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Adam Zagoria covers basketball at all levels. He is the author of two books and an award-winning journalist whose articles have appeared in ESPN The Magazine, SLAM, Sheridan Hoops, Sports Illustrated, Basketball Times and in newspapers nationwide.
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Saturday / December 16.
  • Adidas employee, three college basketball coaches released on $100,000 bonds in college basketball bribery case, face Nov. 9 preliminary hearing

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    NEW YORK — An Adidas employee and three college basketball assistant coaches were each released Tuesday on $100,000 bonds and face a Nov. 9 preliminary hearing in the Southern District of New York.

    In connection with the college basketball scandal that was announced last month by the FBI and US Attorneys Office for the Southern District of New York, Merl Code of Adidas, Arizona’s Emanuel “Book” Richardson, USC’s Tony Bland and Auburn’s Chuck Person appeared before Judge Katharine Parker in Room 5A of the Daniel Patrick Moynihan Courthouse in lower Manhattan on Tuesday afternoon. Financial manager Rashan Michel also had his initial appearance Tuesday. None have been indicted.

    The five men now await a preliminary hearing Nov. 9 and a trial date, the latter of which is expected within 70 days. All of the men had to surrender their passports and had their travel limited to the areas where they live and travel to and from New York.

    The five men were among 10 people arrested Sept. 26 and accused of helping to bribe high school recruits to attend certain colleges and sign with agents and financial advisers, and eventually with Adidas as a sponsor, when they turned professional.

    “It’s an important thing not to rush to judgment,” said David F. Axelrod, one of two attorney’s representing Richardson. “It’s a tragedy for a truly decent human being.”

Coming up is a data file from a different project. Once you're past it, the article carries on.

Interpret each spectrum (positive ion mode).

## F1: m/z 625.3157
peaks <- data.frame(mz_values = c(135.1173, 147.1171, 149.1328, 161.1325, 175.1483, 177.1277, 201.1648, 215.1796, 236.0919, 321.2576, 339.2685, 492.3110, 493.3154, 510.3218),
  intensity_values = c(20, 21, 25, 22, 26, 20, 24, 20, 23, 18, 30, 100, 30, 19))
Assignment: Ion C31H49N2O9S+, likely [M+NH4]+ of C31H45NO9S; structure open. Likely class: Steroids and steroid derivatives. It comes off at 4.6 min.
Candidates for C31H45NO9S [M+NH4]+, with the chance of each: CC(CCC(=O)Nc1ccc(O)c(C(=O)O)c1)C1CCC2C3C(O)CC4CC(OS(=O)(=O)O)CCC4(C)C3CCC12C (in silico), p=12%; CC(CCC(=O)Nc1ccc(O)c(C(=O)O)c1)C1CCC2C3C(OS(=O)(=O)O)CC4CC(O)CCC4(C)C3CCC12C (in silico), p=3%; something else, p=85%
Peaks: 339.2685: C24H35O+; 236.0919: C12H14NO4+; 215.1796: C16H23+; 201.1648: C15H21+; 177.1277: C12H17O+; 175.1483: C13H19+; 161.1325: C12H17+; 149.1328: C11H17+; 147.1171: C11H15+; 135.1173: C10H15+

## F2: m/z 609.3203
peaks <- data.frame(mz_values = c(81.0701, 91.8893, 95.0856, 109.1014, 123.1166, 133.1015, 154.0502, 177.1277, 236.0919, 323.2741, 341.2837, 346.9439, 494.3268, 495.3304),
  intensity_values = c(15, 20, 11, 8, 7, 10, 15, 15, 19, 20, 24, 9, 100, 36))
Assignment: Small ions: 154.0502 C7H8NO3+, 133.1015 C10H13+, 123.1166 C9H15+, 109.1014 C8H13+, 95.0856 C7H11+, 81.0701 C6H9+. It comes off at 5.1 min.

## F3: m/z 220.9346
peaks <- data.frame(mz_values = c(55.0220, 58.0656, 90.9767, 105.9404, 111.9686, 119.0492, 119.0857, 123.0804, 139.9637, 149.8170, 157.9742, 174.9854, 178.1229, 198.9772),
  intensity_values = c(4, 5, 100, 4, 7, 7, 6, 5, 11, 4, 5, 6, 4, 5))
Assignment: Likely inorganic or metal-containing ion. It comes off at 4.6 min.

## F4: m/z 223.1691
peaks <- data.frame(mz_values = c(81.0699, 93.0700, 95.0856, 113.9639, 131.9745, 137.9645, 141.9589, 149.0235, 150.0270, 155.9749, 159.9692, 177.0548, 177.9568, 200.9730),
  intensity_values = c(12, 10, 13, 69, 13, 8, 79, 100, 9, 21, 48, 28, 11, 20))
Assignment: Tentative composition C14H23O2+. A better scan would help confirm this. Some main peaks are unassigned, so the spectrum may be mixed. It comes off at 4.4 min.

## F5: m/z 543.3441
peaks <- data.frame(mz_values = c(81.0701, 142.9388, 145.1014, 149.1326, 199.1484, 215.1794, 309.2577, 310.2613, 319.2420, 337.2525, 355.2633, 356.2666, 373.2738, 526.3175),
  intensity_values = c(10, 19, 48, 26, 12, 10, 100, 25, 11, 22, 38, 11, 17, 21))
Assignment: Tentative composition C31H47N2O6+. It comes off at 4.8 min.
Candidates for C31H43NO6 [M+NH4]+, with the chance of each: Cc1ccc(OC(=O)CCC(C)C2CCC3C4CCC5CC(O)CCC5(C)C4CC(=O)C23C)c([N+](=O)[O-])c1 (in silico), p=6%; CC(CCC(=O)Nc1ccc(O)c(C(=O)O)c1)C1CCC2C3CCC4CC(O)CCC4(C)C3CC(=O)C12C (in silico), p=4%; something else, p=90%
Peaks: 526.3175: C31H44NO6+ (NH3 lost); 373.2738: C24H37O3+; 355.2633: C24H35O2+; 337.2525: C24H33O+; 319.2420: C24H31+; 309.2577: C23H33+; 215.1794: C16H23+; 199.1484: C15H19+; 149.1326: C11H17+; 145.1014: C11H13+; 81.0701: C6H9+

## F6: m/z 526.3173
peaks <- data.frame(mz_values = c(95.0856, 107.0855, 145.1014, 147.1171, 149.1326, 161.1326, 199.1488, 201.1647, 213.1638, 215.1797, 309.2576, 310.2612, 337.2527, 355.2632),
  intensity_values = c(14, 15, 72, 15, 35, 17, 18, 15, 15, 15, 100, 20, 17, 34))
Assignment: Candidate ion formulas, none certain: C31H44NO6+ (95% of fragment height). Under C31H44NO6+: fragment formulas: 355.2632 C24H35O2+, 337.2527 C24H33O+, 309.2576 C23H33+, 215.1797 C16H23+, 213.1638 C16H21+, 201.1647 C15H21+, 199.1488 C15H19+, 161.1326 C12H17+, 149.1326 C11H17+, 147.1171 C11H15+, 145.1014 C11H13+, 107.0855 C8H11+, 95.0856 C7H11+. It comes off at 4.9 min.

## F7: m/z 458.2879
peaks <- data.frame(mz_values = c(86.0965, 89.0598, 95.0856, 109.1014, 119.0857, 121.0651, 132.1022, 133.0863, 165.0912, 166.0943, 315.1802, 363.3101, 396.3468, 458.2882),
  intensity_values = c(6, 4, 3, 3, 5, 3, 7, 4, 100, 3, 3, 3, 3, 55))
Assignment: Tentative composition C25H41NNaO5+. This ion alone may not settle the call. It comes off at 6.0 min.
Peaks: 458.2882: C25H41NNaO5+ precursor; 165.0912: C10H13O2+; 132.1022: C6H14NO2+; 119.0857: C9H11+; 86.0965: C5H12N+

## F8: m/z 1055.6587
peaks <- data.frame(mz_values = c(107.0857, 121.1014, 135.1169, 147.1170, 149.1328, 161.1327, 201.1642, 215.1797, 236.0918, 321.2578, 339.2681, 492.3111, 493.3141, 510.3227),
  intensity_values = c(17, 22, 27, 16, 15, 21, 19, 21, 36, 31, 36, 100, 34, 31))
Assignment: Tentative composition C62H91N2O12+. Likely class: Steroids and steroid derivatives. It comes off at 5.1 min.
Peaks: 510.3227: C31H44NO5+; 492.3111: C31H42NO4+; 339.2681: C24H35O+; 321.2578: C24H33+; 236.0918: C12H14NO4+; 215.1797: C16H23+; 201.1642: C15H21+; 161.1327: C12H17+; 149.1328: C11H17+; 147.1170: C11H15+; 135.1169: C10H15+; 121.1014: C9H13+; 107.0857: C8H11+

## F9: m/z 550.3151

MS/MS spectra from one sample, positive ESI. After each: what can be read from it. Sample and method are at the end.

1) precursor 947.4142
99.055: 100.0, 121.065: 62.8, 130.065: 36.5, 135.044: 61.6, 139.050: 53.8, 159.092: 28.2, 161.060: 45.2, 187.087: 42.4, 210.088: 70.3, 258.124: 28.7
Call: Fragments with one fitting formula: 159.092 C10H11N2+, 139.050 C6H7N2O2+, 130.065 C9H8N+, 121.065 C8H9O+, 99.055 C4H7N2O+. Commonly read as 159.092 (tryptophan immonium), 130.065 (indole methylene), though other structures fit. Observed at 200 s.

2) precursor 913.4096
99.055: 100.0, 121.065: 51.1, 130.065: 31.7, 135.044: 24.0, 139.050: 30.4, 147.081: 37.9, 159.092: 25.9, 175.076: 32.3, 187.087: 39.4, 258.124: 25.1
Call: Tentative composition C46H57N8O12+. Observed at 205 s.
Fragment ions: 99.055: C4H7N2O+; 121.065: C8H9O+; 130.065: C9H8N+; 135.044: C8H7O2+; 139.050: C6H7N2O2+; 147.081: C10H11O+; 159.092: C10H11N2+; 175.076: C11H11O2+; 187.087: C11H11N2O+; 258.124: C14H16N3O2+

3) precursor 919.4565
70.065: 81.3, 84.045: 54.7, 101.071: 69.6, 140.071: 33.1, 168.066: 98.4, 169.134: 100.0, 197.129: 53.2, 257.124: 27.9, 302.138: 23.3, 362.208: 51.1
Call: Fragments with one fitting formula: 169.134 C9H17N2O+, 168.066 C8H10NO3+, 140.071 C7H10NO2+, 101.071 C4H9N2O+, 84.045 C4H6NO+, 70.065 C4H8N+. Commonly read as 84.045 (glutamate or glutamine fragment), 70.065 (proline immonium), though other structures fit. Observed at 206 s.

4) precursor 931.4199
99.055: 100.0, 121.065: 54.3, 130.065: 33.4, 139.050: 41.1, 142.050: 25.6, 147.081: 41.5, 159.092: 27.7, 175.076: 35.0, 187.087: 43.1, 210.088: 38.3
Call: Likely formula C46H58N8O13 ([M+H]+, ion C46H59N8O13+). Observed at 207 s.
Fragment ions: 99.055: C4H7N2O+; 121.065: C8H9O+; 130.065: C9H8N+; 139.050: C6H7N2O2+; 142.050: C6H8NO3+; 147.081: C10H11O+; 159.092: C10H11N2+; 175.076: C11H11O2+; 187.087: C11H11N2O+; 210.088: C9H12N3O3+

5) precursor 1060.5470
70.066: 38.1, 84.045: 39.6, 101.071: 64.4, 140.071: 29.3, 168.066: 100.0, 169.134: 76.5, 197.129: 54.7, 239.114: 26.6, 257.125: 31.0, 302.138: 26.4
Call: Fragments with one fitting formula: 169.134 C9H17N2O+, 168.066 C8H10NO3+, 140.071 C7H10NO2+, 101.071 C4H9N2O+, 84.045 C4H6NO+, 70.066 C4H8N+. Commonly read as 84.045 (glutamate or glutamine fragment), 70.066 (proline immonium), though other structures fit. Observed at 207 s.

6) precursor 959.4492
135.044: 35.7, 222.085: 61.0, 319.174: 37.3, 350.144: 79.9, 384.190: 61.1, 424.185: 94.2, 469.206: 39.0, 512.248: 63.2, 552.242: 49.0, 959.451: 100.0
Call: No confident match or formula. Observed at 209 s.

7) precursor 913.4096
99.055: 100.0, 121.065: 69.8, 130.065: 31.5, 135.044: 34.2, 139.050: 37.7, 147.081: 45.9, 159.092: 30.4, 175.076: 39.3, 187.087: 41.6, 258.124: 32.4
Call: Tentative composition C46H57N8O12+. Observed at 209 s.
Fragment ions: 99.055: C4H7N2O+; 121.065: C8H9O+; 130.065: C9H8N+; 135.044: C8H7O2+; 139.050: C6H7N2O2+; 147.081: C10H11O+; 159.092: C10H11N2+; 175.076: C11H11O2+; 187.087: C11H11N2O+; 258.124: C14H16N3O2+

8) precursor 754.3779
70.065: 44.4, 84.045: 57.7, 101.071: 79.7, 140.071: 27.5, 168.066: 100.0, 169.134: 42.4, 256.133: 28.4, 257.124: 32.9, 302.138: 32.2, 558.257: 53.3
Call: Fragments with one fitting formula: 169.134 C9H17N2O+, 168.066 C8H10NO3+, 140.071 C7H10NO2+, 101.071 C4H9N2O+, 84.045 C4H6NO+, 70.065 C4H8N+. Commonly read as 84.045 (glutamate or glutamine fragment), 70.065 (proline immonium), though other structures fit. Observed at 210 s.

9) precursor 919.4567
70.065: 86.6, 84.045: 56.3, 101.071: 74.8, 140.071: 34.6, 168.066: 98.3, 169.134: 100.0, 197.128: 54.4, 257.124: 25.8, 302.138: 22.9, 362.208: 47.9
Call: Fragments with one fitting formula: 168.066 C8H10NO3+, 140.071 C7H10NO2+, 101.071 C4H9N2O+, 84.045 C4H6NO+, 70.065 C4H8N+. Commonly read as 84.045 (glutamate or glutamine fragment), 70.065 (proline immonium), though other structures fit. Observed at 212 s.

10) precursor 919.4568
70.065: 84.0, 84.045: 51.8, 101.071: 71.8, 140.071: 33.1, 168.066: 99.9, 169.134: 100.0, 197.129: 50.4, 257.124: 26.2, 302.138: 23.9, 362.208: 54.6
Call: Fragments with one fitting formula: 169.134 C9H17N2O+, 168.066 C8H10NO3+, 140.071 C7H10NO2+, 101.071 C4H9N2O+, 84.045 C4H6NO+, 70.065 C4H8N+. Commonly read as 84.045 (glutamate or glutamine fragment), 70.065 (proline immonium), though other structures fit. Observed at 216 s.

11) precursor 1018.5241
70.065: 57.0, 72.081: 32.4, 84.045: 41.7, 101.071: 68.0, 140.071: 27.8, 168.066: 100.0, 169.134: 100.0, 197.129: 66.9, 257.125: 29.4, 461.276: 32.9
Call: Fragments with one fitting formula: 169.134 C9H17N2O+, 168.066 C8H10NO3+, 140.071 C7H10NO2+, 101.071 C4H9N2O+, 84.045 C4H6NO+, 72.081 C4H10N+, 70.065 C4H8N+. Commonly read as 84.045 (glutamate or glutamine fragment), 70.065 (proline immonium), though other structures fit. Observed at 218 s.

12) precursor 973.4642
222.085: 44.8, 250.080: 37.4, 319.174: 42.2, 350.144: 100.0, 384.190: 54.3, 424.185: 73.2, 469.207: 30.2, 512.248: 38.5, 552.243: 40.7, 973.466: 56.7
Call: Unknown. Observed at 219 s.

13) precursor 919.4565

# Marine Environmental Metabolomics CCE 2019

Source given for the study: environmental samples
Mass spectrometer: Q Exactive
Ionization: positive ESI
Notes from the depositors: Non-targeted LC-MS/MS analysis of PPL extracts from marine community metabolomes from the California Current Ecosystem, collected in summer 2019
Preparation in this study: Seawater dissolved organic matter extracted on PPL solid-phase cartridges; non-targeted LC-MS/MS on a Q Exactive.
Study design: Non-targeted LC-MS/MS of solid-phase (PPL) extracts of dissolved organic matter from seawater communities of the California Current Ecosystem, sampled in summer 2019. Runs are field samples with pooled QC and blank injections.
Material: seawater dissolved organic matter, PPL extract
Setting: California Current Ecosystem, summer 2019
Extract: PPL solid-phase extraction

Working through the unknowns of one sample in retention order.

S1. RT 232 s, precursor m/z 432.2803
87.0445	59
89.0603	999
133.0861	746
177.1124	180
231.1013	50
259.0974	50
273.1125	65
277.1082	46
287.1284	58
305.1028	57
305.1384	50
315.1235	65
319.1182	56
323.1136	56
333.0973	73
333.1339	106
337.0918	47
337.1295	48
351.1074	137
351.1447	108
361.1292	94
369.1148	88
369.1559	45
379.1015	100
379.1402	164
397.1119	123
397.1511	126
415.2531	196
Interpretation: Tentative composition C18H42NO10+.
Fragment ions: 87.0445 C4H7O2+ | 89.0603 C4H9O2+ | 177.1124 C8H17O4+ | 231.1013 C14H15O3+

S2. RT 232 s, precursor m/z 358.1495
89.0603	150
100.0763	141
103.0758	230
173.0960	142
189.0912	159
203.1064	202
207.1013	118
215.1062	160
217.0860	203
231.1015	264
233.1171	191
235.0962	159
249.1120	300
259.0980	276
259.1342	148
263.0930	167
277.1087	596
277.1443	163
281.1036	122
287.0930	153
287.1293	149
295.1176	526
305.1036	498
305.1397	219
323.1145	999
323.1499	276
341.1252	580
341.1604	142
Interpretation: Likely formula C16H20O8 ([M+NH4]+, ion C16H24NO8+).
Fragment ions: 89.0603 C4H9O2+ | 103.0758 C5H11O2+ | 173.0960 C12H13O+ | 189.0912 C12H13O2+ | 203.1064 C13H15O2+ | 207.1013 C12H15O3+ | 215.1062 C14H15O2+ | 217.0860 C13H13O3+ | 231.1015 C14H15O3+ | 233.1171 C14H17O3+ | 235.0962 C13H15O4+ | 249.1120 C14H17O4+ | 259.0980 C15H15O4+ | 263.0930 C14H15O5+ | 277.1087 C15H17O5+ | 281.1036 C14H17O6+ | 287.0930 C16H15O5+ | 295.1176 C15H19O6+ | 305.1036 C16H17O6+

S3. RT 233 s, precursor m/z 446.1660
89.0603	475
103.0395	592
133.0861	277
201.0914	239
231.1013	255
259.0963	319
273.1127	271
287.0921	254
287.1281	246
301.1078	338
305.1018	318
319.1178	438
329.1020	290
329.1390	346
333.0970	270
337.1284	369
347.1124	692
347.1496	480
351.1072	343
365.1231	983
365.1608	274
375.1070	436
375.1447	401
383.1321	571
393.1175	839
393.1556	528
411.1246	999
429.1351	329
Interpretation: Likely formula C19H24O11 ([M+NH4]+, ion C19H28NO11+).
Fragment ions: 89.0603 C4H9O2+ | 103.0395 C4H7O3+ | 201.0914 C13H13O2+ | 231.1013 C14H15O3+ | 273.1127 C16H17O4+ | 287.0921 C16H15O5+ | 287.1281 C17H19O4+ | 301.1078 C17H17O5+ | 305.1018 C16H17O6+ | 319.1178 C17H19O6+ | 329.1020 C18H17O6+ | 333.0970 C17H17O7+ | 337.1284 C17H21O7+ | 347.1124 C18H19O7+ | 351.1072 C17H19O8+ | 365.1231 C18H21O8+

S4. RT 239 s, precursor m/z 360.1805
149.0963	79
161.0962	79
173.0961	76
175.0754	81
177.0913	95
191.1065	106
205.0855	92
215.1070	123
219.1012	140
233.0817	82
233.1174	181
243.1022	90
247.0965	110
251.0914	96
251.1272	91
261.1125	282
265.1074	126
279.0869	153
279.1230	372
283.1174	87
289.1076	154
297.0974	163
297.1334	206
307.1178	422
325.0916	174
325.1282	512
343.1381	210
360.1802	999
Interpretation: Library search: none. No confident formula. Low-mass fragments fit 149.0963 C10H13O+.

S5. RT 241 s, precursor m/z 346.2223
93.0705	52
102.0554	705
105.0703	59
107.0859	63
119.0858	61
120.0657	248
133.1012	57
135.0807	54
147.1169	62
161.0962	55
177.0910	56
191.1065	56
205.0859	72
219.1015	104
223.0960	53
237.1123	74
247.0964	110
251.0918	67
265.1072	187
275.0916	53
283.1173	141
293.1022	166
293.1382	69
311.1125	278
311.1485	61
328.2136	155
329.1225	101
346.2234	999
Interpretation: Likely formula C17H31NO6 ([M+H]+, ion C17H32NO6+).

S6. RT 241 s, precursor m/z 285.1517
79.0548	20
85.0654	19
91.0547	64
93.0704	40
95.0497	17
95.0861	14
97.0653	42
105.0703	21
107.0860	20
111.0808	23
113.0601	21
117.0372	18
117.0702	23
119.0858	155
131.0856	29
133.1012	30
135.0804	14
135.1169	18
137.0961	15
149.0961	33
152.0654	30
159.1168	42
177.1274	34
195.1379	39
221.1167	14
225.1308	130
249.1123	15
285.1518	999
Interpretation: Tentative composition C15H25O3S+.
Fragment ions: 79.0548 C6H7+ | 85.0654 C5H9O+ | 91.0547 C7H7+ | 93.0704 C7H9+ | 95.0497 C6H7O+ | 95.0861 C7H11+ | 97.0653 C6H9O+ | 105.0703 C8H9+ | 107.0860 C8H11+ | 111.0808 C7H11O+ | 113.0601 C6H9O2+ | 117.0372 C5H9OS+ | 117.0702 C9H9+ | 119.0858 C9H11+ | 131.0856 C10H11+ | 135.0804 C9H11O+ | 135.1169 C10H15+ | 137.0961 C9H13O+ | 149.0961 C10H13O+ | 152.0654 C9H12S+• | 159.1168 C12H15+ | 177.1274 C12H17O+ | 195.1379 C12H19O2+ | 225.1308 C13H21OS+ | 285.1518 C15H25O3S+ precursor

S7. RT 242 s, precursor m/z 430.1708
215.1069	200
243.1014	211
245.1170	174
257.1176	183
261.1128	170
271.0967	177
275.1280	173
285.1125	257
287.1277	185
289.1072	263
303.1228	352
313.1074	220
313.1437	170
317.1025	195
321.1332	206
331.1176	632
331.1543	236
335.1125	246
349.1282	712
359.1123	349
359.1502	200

Wearing a dark blue suit and a red tie and flanked by his wife Erin Richardson and several friends, Richardson shook a reporter’s hand before entering the courtroom. He and Bland both appeared together before the judge, along with their attorneys, while Code and Person each appeared only with their attorneys.

    Craig Mordock, Richardson’s other attorney, said his client was arrested at about 6 a.m. on Sept. 26 in Arizona, and the whole thing was a “blur” to him. Bland was arrested in Florida at 9:20 a.m. that day.

    “Book is not guilty today, he was not guilty two weeks ago and he’s not guilty tomorrow,” Mordock said, according to Tucson.com. “He will remain not guilty until the government presents evidence that says he is.”

    Axelrod added that Richardson was “completely shocked” by the arrest.

    Richardson faces up to 60 years in prison and a $1.5 million fine but Axelrod said of the time in prison, “That’s clearly not a practical possibility.”

    According to the federal complaint, Richardson accepted $20,000 in bribes and then funneled $15,000 of it to the mother of a high school basketball recruit who committed to Arizona in August. That recruit has been identified in various reports as Hudson (N.J.) Catholic senior point guard Jahvon Quinerly, who committed to Arizona on Aug. 9. Quinerly told reporters in Colorado Springs, Colo., this past weekend that he has hired an attorney of his own, Alan Milstein. Asked by reporters if he took the money, he said, “I have no comment.”

    Adidas’ Jim Gatto and Oklahoma State’s Lamont Evans are scheduled to make their appearances Thursday.

    The four basketball coaches — Person, Bland, Richardson and Evans — have all either been placed on leave or fired by their universities.

    The scandal also cost Louisville AD Tom Jurich, head coach Rick Pitino and assistants Kenny Johnson and Jordan Fair their jobs in connection with Adidas’ alleged payment of $100,000 to the family of current freshman Brian Bowen.

    For more on Bowen and the Louisville scandal, read our New York Times story here.

    Photo: USA Today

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    Adam Zagoria is a Basketball Insider who covers basketball at all levels. A contributor to The New York Times and SportsNet New York (SNY), he is also the author of two books and is an award-winning journalist and filmmaker. His articles have appeared in ESPN The Magazine, SLAM, Sheridan Hoops, Basketball Times and in newspapers nationwide. He also won an Emmy award for his work on the SNY mini-documentary on Syracuse guard Tyus Battle. A veteran Ultimate Frisbee player, he has competed in numerous National and World Championships and, perhaps more importantly, his teams won the Westchester Summer League (WSL) championships in 2011 and 2013. He lives in Manhattan with his wife and children.